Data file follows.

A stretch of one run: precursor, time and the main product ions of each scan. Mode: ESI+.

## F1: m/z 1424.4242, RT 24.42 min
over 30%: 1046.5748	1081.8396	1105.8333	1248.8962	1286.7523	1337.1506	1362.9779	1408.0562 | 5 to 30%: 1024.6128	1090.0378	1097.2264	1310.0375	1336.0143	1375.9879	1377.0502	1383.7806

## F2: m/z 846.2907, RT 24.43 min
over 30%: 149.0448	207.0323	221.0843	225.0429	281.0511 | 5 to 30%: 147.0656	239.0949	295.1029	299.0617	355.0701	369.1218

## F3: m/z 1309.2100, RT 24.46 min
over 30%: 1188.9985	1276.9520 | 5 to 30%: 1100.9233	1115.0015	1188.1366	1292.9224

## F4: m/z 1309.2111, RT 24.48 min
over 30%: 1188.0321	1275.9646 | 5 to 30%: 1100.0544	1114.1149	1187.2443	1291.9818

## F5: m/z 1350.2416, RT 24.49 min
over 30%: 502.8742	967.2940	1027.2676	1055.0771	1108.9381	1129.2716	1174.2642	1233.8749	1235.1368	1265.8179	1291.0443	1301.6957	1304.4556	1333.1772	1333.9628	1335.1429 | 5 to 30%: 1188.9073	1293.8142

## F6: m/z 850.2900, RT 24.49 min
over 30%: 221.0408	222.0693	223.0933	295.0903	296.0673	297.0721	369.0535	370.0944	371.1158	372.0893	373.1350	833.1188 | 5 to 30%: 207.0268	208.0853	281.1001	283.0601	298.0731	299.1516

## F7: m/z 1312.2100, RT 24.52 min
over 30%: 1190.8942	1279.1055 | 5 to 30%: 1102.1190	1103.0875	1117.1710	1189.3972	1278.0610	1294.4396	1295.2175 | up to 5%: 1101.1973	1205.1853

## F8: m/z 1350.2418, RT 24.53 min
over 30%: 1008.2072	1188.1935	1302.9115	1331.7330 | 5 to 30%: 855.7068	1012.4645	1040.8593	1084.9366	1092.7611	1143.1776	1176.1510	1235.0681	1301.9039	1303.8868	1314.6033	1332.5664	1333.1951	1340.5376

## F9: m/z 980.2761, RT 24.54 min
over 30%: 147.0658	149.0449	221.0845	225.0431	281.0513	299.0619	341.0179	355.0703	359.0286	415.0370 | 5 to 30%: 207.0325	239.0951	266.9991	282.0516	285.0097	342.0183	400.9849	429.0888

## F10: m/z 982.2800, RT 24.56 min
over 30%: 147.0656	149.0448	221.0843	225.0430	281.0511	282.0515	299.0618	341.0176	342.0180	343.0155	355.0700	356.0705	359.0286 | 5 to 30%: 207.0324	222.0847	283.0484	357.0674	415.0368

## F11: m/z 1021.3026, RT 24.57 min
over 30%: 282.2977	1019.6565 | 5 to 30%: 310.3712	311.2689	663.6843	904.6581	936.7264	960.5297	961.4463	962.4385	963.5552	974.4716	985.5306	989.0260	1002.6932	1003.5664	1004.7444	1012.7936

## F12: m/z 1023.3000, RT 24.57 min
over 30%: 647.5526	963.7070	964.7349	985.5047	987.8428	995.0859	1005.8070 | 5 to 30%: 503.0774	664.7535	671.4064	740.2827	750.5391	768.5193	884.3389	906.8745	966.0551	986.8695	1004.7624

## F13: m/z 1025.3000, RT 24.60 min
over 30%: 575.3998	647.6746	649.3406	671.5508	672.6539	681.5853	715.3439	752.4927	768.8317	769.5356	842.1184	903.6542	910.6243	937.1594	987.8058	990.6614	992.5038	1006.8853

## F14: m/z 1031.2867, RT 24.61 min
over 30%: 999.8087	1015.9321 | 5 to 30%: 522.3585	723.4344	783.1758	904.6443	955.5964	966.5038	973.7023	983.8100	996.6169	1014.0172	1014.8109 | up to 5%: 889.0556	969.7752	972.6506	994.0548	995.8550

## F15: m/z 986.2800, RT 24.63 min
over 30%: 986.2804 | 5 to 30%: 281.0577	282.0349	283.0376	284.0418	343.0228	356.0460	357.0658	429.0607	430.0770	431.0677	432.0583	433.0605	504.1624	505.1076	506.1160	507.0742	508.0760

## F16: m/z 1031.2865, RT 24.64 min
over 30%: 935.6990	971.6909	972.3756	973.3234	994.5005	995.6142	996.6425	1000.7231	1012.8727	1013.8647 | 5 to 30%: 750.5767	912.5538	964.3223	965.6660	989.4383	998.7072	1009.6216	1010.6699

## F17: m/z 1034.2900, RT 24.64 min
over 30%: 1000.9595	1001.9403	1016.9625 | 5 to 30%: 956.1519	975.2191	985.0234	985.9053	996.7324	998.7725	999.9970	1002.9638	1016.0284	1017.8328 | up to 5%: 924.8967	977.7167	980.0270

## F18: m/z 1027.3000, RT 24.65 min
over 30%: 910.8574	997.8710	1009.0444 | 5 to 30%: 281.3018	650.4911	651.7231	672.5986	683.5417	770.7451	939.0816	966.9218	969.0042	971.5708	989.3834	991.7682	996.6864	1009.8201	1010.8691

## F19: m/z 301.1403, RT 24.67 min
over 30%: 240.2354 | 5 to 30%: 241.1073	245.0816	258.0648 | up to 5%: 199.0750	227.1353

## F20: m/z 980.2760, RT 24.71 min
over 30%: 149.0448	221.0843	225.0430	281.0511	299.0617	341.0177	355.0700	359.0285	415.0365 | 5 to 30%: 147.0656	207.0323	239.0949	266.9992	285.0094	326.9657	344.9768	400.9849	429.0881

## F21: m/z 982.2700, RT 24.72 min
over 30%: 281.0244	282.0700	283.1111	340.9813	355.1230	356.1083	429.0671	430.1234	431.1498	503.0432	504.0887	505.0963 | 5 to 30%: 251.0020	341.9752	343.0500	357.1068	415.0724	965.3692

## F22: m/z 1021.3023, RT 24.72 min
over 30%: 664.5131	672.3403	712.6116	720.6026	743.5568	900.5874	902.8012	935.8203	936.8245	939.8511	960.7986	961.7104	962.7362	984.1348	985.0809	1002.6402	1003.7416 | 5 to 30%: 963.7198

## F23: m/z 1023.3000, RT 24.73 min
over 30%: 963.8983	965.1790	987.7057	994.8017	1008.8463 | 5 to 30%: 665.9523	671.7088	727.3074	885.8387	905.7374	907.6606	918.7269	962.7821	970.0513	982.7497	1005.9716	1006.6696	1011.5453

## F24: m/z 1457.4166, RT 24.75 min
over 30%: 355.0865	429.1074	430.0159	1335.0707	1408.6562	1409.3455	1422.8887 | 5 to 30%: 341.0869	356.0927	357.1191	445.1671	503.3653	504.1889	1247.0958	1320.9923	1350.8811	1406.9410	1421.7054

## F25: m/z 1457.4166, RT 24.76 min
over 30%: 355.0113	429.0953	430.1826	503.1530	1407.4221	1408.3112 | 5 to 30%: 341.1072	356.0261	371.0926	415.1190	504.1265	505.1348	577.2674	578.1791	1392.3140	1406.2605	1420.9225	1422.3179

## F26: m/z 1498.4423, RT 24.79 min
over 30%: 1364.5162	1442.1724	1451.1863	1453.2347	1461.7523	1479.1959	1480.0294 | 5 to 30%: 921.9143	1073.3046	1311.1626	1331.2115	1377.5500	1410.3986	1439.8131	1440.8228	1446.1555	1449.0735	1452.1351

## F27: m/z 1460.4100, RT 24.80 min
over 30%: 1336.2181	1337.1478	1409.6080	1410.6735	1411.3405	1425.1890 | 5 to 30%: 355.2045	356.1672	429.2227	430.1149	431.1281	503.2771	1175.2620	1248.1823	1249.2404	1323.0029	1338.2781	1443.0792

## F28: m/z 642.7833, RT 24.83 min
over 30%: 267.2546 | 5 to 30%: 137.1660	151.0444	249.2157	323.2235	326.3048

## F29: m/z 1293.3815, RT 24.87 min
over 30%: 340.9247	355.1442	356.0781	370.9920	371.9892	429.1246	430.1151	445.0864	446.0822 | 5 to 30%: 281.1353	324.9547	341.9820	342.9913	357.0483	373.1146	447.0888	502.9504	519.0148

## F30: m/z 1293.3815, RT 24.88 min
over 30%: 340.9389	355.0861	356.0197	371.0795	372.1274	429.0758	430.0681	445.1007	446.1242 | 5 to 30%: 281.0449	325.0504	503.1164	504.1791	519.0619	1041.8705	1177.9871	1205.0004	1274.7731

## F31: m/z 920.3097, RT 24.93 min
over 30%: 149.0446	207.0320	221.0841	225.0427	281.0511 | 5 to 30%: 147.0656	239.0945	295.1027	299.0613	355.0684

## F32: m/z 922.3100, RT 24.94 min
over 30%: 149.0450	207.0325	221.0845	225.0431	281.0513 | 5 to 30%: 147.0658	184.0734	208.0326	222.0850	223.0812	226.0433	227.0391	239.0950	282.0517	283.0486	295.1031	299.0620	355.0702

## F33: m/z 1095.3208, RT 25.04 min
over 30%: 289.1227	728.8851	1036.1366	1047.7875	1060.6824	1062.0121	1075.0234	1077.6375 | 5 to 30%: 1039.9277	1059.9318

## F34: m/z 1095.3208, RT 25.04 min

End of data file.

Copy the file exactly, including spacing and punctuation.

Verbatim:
A stretch of one run: precursor, time and the main product ions of each scan. Mode: ESI+.

## F1: m/z 1424.4242, RT 24.42 min
over 30%: 1046.5748	1081.8396	1105.8333	1248.8962	1286.7523	1337.1506	1362.9779	1408.0562 | 5 to 30%: 1024.6128	1090.0378	1097.2264	1310.0375	1336.0143	1375.9879	1377.0502	1383.7806

## F2: m/z 846.2907, RT 24.43 min
over 30%: 149.0448	207.0323	221.0843	225.0429	281.0511 | 5 to 30%: 147.0656	239.0949	295.1029	299.0617	355.0701	369.1218

## F3: m/z 1309.2100, RT 24.46 min
over 30%: 1188.9985	1276.9520 | 5 to 30%: 1100.9233	1115.0015	1188.1366	1292.9224

## F4: m/z 1309.2111, RT 24.48 min
over 30%: 1188.0321	1275.9646 | 5 to 30%: 1100.0544	1114.1149	1187.2443	1291.9818

## F5: m/z 1350.2416, RT 24.49 min
over 30%: 502.8742	967.2940	1027.2676	1055.0771	1108.9381	1129.2716	1174.2642	1233.8749	1235.1368	1265.8179	1291.0443	1301.6957	1304.4556	1333.1772	1333.9628	1335.1429 | 5 to 30%: 1188.9073	1293.8142

## F6: m/z 850.2900, RT 24.49 min
over 30%: 221.0408	222.0693	223.0933	295.0903	296.0673	297.0721	369.0535	370.0944	371.1158	372.0893	373.1350	833.1188 | 5 to 30%: 207.0268	208.0853	281.1001	283.0601	298.0731	299.1516

## F7: m/z 1312.2100, RT 24.52 min
over 30%: 1190.8942	1279.1055 | 5 to 30%: 1102.1190	1103.0875	1117.1710	1189.3972	1278.0610	1294.4396	1295.2175 | up to 5%: 1101.1973	1205.1853

## F8: m/z 1350.2418, RT 24.53 min
over 30%: 1008.2072	1188.1935	1302.9115	1331.7330 | 5 to 30%: 855.7068	1012.4645	1040.8593	1084.9366	1092.7611	1143.1776	1176.1510	1235.0681	1301.9039	1303.8868	1314.6033	1332.5664	1333.1951	1340.5376

## F9: m/z 980.2761, RT 24.54 min
over 30%: 147.0658	149.0449	221.0845	225.0431	281.0513	299.0619	341.0179	355.0703	359.0286	415.0370 | 5 to 30%: 207.0325	239.0951	266.9991	282.0516	285.0097	342.0183	400.9849	429.0888

## F10: m/z 982.2800, RT 24.56 min
over 30%: 147.0656	149.0448	221.0843	225.0430	281.0511	282.0515	299.0618	341.0176	342.0180	343.0155	355.0700	356.0705	359.0286 | 5 to 30%: 207.0324	222.0847	283.0484	357.0674	415.0368

## F11: m/z 1021.3026, RT 24.57 min
over 30%: 282.2977	1019.6565 | 5 to 30%: 310.3712	311.2689	663.6843	904.6581	936.7264	960.5297	961.4463	962.4385	963.5552	974.4716	985.5306	989.0260	1002.6932	1003.5664	1004.7444	1012.7936

## F12: m/z 1023.3000, RT 24.57 min
over 30%: 647.5526	963.7070	964.7349	985.5047	987.8428	995.0859	1005.8070 | 5 to 30%: 503.0774	664.7535	671.4064	740.2827	750.5391	768.5193	884.3389	906.8745	966.0551	986.8695	1004.7624

## F13: m/z 1025.3000, RT 24.60 min
over 30%: 575.3998	647.6746	649.3406	671.5508	672.6539	681.5853	715.3439	752.4927	768.8317	769.5356	842.1184	903.6542	910.6243	937.1594	987.8058	990.6614	992.5038	1006.8853

## F14: m/z 1031.2867, RT 24.61 min
over 30%: 999.8087	1015.9321 | 5 to 30%: 522.3585	723.4344	783.1758	904.6443	955.5964	966.5038	973.7023	983.8100	996.6169	1014.0172	1014.8109 | up to 5%: 889.0556	969.7752	972.6506	994.0548	995.8550

## F15: m/z 986.2800, RT 24.63 min
over 30%: 986.2804 | 5 to 30%: 281.0577	282.0349	283.0376	284.0418	343.0228	356.0460	357.0658	429.0607	430.0770	431.0677	432.0583	433.0605	504.1624	505.1076	506.1160	507.0742	508.0760

## F16: m/z 1031.2865, RT 24.64 min
over 30%: 935.6990	971.6909	972.3756	973.3234	994.5005	995.6142	996.6425	1000.7231	1012.8727	1013.8647 | 5 to 30%: 750.5767	912.5538	964.3223	965.6660	989.4383	998.7072	1009.6216	1010.6699

## F17: m/z 1034.2900, RT 24.64 min
over 30%: 1000.9595	1001.9403	1016.9625 | 5 to 30%: 956.1519	975.2191	985.0234	985.9053	996.7324	998.7725	999.9970	1002.9638	1016.0284	1017.8328 | up to 5%: 924.8967	977.7167	980.0270

## F18: m/z 1027.3000, RT 24.65 min
over 30%: 910.8574	997.8710	1009.0444 | 5 to 30%: 281.3018	650.4911	651.7231	672.5986	683.5417	770.7451	939.0816	966.9218	969.0042	971.5708	989.3834	991.7682	996.6864	1009.8201	1010.8691

## F19: m/z 301.1403, RT 24.67 min
over 30%: 240.2354 | 5 to 30%: 241.1073	245.0816	258.0648 | up to 5%: 199.0750	227.1353

## F20: m/z 980.2760, RT 24.71 min
over 30%: 149.0448	221.0843	225.0430	281.0511	299.0617	341.0177	355.0700	359.0285	415.0365 | 5 to 30%: 147.0656	207.0323	239.0949	266.9992	285.0094	326.9657	344.9768	400.9849	429.0881

## F21: m/z 982.2700, RT 24.72 min
over 30%: 281.0244	282.0700	283.1111	340.9813	355.1230	356.1083	429.0671	430.1234	431.1498	503.0432	504.0887	505.0963 | 5 to 30%: 251.0020	341.9752	343.0500	357.1068	415.0724	965.3692

## F22: m/z 1021.3023, RT 24.72 min
over 30%: 664.5131	672.3403	712.6116	720.6026	743.5568	900.5874	902.8012	935.8203	936.8245	939.8511	960.7986	961.7104	962.7362	984.1348	985.0809	1002.6402	1003.7416 | 5 to 30%: 963.7198

## F23: m/z 1023.3000, RT 24.73 min
over 30%: 963.8983	965.1790	987.7057	994.8017	1008.8463 | 5 to 30%: 665.9523	671.7088	727.3074	885.8387	905.7374	907.6606	918.7269	962.7821	970.0513	982.7497	1005.9716	1006.6696	1011.5453

## F24: m/z 1457.4166, RT 24.75 min
over 30%: 355.0865	429.1074	430.0159	1335.0707	1408.6562	1409.3455	1422.8887 | 5 to 30%: 341.0869	356.0927	357.1191	445.1671	503.3653	504.1889	1247.0958	1320.9923	1350.8811	1406.9410	1421.7054

## F25: m/z 1457.4166, RT 24.76 min
over 30%: 355.0113	429.0953	430.1826	503.1530	1407.4221	1408.3112 | 5 to 30%: 341.1072	356.0261	371.0926	415.1190	504.1265	505.1348	577.2674	578.1791	1392.3140	1406.2605	1420.9225	1422.3179

## F26: m/z 1498.4423, RT 24.79 min
over 30%: 1364.5162	1442.1724	1451.1863	1453.2347	1461.7523	1479.1959	1480.0294 | 5 to 30%: 921.9143	1073.3046	1311.1626	1331.2115	1377.5500	1410.3986	1439.8131	1440.8228	1446.1555	1449.0735	1452.1351

## F27: m/z 1460.4100, RT 24.80 min
over 30%: 1336.2181	1337.1478	1409.6080	1410.6735	1411.3405	1425.1890 | 5 to 30%: 355.2045	356.1672	429.2227	430.1149	431.1281	503.2771	1175.2620	1248.1823	1249.2404	1323.0029	1338.2781	1443.0792

## F28: m/z 642.7833, RT 24.83 min
over 30%: 267.2546 | 5 to 30%: 137.1660	151.0444	249.2157	323.2235	326.3048

## F29: m/z 1293.3815, RT 24.87 min
over 30%: 340.9247	355.1442	356.0781	370.9920	371.9892	429.1246	430.1151	445.0864	446.0822 | 5 to 30%: 281.1353	324.9547	341.9820	342.9913	357.0483	373.1146	447.0888	502.9504	519.0148

## F30: m/z 1293.3815, RT 24.88 min
over 30%: 340.9389	355.0861	356.0197	371.0795	372.1274	429.0758	430.0681	445.1007	446.1242 | 5 to 30%: 281.0449	325.0504	503.1164	504.1791	519.0619	1041.8705	1177.9871	1205.0004	1274.7731

## F31: m/z 920.3097, RT 24.93 min
over 30%: 149.0446	207.0320	221.0841	225.0427	281.0511 | 5 to 30%: 147.0656	239.0945	295.1027	299.0613	355.0684

## F32: m/z 922.3100, RT 24.94 min
over 30%: 149.0450	207.0325	221.0845	225.0431	281.0513 | 5 to 30%: 147.0658	184.0734	208.0326	222.0850	223.0812	226.0433	227.0391	239.0950	282.0517	283.0486	295.1031	299.0620	355.0702

## F33: m/z 1095.3208, RT 25.04 min
over 30%: 289.1227	728.8851	1036.1366	1047.7875	1060.6824	1062.0121	1075.0234	1077.6375 | 5 to 30%: 1039.9277	1059.9318

## F34: m/z 1095.3208, RT 25.04 min